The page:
The absence of existential quantifiers makes it trivially easy to remove the universal quantifiers as well.

Let Qi be an existential quantifier in the prefix (Q1v1) · · · (Qnvn), 1 ≤ i ≤ n. If there is no universal quantifier to the left of Qi , we replace all vi ’s in the matrix M by a new constant c distinct from the other constants in M, and remove (Qivi ) from the prefix. If (Qu1 · · · Qum ), 1 ≤ u1 < u2 · · · < um < i , are universal quantifiers to the left of Qi , we replace all vi in M by a new m-place function f (vu1, vu2, . . . , vum ) distinct from those in M and delete (Qi vi ) from the prefix. The resulting formula after removing all existential quantifiers is a Skolem standard form. The constants and functions used to replace the existential quantifiers are called Skolem constants and Skolem functions, respectively.

**Example.** Transform the following formula into a standard form:

**(∃x)(∀y)(∀z)(∃u)(P(x, z, u) ∨ (Q(x, y)∧¬R(x, z))).**

We first convert the matrix into a CNF:

**(∃x)(∀y)(∀z)(∃u)((P(x, z, u) ∨ Q(x, y)) ∧ (P(x, z, u)∨¬R(x, z))).**

Then we replace the the existential quantifiers with Skolem constants and functions. Starting from the leftmost existential quantifier, we replace its variable x by constant a:

(∀y)(∀z)(∃u)((P(a, z, u) ∨ Q(a, y)) ∧ (P(a, z, u)∨¬R(a, z))).

Next we use a 2-place function f (y, z) to replace the existential variable u:

(∀y)(∀z)((P(a, z, f (y, z)) ∨ Q(a, y)) ∧ (P(a, z, f (y, z))∨¬R(a, z))).

Proving Unsatisfiability of a Clause Set with Herbrand’s Procedure We can view propositional logic as a special case of predicate logic. By treating 0-place predicate symbols as atomic formulas of the propositional logic, predicate logic formulas become propositional logic formulas with no variables, function symbols, and quantifiers. Thus propositional logic formulas can be easily converted into corresponding predicate logic formulas.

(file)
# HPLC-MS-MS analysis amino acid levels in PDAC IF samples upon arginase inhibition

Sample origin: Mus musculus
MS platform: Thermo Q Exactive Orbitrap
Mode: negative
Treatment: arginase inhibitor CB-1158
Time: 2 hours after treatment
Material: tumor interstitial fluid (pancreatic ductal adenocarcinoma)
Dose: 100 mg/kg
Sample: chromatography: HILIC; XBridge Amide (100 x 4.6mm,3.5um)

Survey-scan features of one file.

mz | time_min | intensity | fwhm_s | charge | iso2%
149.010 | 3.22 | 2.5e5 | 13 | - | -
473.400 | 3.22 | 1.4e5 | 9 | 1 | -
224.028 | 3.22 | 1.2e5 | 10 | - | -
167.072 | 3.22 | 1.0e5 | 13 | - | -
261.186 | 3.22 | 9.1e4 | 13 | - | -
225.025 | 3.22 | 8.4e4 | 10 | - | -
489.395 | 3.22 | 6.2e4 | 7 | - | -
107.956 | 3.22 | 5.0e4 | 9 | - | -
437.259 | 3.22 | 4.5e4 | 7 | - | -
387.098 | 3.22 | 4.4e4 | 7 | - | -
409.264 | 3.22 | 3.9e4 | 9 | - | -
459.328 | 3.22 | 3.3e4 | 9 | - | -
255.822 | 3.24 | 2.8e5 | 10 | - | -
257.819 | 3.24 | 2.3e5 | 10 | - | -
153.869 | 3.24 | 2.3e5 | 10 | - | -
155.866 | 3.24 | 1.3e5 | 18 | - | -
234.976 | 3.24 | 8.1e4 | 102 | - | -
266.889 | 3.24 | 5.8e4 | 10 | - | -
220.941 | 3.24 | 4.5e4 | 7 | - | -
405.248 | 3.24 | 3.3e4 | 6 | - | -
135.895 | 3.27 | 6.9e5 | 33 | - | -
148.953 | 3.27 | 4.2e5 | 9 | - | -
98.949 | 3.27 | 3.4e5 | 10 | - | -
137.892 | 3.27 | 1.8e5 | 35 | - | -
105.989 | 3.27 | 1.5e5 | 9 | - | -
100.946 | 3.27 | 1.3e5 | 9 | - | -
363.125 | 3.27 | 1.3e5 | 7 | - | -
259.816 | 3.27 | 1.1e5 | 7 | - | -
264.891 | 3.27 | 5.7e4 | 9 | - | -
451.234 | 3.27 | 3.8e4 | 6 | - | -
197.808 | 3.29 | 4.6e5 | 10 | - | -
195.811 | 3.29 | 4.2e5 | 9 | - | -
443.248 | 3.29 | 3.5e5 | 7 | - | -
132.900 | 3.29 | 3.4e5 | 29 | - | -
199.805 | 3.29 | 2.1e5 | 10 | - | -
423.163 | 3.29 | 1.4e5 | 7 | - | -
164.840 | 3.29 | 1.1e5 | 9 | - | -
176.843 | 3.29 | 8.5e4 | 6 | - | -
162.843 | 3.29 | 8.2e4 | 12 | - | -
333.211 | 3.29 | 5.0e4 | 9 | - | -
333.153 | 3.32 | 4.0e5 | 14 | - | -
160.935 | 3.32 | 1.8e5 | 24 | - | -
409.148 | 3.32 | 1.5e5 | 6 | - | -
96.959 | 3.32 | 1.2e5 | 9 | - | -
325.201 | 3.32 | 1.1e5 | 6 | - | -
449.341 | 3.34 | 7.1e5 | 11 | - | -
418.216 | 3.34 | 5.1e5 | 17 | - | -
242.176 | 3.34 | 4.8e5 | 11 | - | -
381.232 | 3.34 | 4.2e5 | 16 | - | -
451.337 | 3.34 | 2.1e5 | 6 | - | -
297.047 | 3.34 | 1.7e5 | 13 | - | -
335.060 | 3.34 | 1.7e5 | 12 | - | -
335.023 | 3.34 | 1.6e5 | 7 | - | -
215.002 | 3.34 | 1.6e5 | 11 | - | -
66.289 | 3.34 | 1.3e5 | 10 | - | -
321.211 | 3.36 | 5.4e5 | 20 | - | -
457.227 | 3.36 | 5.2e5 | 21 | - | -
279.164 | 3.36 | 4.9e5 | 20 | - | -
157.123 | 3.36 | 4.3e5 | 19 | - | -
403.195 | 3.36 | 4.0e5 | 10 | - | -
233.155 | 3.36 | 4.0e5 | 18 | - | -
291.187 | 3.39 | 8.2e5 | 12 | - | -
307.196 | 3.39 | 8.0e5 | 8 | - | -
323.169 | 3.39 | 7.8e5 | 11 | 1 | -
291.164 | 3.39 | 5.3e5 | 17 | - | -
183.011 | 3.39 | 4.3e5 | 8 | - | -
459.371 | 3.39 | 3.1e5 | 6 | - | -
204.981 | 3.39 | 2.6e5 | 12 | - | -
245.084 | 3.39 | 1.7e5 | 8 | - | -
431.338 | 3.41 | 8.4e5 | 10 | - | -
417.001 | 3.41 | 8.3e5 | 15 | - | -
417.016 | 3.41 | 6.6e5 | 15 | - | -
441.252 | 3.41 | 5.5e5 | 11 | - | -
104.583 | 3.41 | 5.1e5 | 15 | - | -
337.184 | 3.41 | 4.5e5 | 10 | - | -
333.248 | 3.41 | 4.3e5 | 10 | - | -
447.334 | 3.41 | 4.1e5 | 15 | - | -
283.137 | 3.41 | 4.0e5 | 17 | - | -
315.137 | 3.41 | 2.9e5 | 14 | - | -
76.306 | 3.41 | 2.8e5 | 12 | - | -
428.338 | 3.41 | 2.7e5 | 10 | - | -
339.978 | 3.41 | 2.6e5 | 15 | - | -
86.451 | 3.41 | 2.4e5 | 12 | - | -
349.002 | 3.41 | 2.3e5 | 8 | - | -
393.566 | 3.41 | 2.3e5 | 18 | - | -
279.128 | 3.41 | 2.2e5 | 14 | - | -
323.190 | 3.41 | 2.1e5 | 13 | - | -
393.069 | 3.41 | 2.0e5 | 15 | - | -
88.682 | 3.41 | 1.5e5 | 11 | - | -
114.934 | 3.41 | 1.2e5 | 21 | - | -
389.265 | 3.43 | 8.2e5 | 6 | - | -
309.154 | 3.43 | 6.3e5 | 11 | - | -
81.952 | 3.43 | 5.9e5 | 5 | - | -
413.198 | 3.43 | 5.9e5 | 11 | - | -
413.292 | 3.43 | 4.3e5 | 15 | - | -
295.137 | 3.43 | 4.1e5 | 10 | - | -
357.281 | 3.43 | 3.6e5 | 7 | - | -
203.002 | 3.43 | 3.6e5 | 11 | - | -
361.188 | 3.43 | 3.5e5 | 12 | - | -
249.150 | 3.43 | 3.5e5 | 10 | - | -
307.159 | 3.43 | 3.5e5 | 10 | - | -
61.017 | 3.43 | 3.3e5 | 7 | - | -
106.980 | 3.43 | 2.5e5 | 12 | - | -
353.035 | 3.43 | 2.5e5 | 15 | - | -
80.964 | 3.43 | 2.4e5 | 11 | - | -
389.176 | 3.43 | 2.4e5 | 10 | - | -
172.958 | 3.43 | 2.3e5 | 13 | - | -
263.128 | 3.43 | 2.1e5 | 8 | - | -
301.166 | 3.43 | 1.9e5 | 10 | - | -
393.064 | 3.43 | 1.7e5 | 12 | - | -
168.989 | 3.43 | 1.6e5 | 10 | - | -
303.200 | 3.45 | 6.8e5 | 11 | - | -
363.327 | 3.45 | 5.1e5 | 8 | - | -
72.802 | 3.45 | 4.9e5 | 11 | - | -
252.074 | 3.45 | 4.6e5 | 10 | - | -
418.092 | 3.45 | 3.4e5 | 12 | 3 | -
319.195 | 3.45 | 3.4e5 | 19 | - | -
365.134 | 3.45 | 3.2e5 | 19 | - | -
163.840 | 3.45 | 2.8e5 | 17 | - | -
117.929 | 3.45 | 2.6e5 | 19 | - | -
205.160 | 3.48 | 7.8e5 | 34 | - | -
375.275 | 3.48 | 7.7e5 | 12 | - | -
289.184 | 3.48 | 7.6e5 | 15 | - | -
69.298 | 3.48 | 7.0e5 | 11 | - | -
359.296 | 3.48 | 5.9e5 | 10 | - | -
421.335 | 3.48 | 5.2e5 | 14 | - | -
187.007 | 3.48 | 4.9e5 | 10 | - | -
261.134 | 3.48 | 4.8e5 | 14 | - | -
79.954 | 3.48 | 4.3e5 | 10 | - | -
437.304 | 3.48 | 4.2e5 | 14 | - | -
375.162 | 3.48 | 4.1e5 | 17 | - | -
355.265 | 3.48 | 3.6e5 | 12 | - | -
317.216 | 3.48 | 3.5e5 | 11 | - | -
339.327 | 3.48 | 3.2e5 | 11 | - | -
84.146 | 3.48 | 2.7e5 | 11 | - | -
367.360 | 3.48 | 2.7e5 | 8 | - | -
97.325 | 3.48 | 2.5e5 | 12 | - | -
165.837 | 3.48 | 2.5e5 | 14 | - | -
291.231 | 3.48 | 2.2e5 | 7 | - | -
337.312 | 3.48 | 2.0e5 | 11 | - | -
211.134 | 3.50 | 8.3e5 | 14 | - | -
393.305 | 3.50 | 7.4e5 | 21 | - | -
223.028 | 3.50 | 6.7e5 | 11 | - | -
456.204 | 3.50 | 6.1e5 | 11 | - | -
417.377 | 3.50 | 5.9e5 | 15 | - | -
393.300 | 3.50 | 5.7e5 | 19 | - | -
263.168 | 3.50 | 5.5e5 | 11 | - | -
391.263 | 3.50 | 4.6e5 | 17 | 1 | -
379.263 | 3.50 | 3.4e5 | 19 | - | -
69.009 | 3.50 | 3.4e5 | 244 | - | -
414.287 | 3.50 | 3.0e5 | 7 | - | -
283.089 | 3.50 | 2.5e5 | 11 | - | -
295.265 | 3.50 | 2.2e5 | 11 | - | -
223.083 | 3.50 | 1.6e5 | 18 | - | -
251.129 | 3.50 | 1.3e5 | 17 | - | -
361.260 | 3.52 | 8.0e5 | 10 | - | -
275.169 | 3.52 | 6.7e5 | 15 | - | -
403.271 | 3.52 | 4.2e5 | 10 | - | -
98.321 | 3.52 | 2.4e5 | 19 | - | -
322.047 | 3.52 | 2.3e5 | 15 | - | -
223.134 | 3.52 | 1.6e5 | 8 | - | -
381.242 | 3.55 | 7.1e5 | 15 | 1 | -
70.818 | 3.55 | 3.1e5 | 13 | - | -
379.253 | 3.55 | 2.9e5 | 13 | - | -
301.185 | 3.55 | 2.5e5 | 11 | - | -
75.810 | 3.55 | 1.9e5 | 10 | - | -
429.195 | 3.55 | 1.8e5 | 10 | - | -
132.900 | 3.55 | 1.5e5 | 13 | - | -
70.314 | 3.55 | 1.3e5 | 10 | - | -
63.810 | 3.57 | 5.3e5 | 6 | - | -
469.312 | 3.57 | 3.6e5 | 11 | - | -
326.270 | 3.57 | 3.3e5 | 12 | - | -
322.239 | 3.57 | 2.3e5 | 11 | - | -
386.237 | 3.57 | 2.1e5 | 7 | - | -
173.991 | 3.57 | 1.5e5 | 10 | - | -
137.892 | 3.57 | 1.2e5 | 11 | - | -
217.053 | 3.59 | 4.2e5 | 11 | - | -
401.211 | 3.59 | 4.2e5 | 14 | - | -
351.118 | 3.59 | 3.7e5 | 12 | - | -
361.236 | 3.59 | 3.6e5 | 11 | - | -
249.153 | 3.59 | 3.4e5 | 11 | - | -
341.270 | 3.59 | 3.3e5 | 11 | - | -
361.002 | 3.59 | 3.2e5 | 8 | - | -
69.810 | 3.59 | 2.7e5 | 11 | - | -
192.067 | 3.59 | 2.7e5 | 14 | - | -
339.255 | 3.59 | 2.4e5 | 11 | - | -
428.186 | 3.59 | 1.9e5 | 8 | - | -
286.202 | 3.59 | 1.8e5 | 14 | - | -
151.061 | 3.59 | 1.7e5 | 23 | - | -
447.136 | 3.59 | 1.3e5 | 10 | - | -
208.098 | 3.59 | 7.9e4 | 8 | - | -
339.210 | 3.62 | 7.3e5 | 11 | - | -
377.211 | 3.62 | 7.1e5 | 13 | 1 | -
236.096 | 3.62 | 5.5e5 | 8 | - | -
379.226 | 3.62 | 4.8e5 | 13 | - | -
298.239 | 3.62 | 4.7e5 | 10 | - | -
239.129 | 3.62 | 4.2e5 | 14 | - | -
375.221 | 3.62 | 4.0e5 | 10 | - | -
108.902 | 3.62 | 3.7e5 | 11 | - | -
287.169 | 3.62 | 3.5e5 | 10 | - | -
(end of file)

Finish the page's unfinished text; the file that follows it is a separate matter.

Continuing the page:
However, we cannot in general reduce predicate logic formulas to single formulas of the propositional logic. However, we can systematically reduce a predicate

logic formula F to a countable set of formulas without quantifiers or variables. This collection of formulas is the Herbrand expansion of F, denoted by E(F).

A set S of clauses is unsatisfiable iff it is false under all interpretations over all domains. Unfortunately, we cannot explore all interpretations over all domains. However, there is a special domain called the Herbrand universe such that S is unsatisfiable iff S is false under all the interpretations over this domain. Herbrand Universe: The Herbrand universe of formula F is the set of terms built from the constant a and the function name f , that is, {a, f (a), f ( f (a)), . . .}. More formally, H0 = {a} if there is no constant in the set S of clauses; otherwise, H0 is the set of constants in S. Hi 1, i ≥ 0, is the union of Hi and the set of all terms of the form f n(x1, . . . , xn), each x j ∈ Hi , for all n-place functions f n in S. Hi is the i -level constant set of S, and H∞ is the Herbrand universe of S.

**Example.** S = {P(x) ∨ Q(x),¬R(y) ∨ T (y)∨¬T (y)}.

Since there is no constant in S, H0 = {a}. Since there is no function symbol in S,

H = H0 = H1 = · · · = {a}.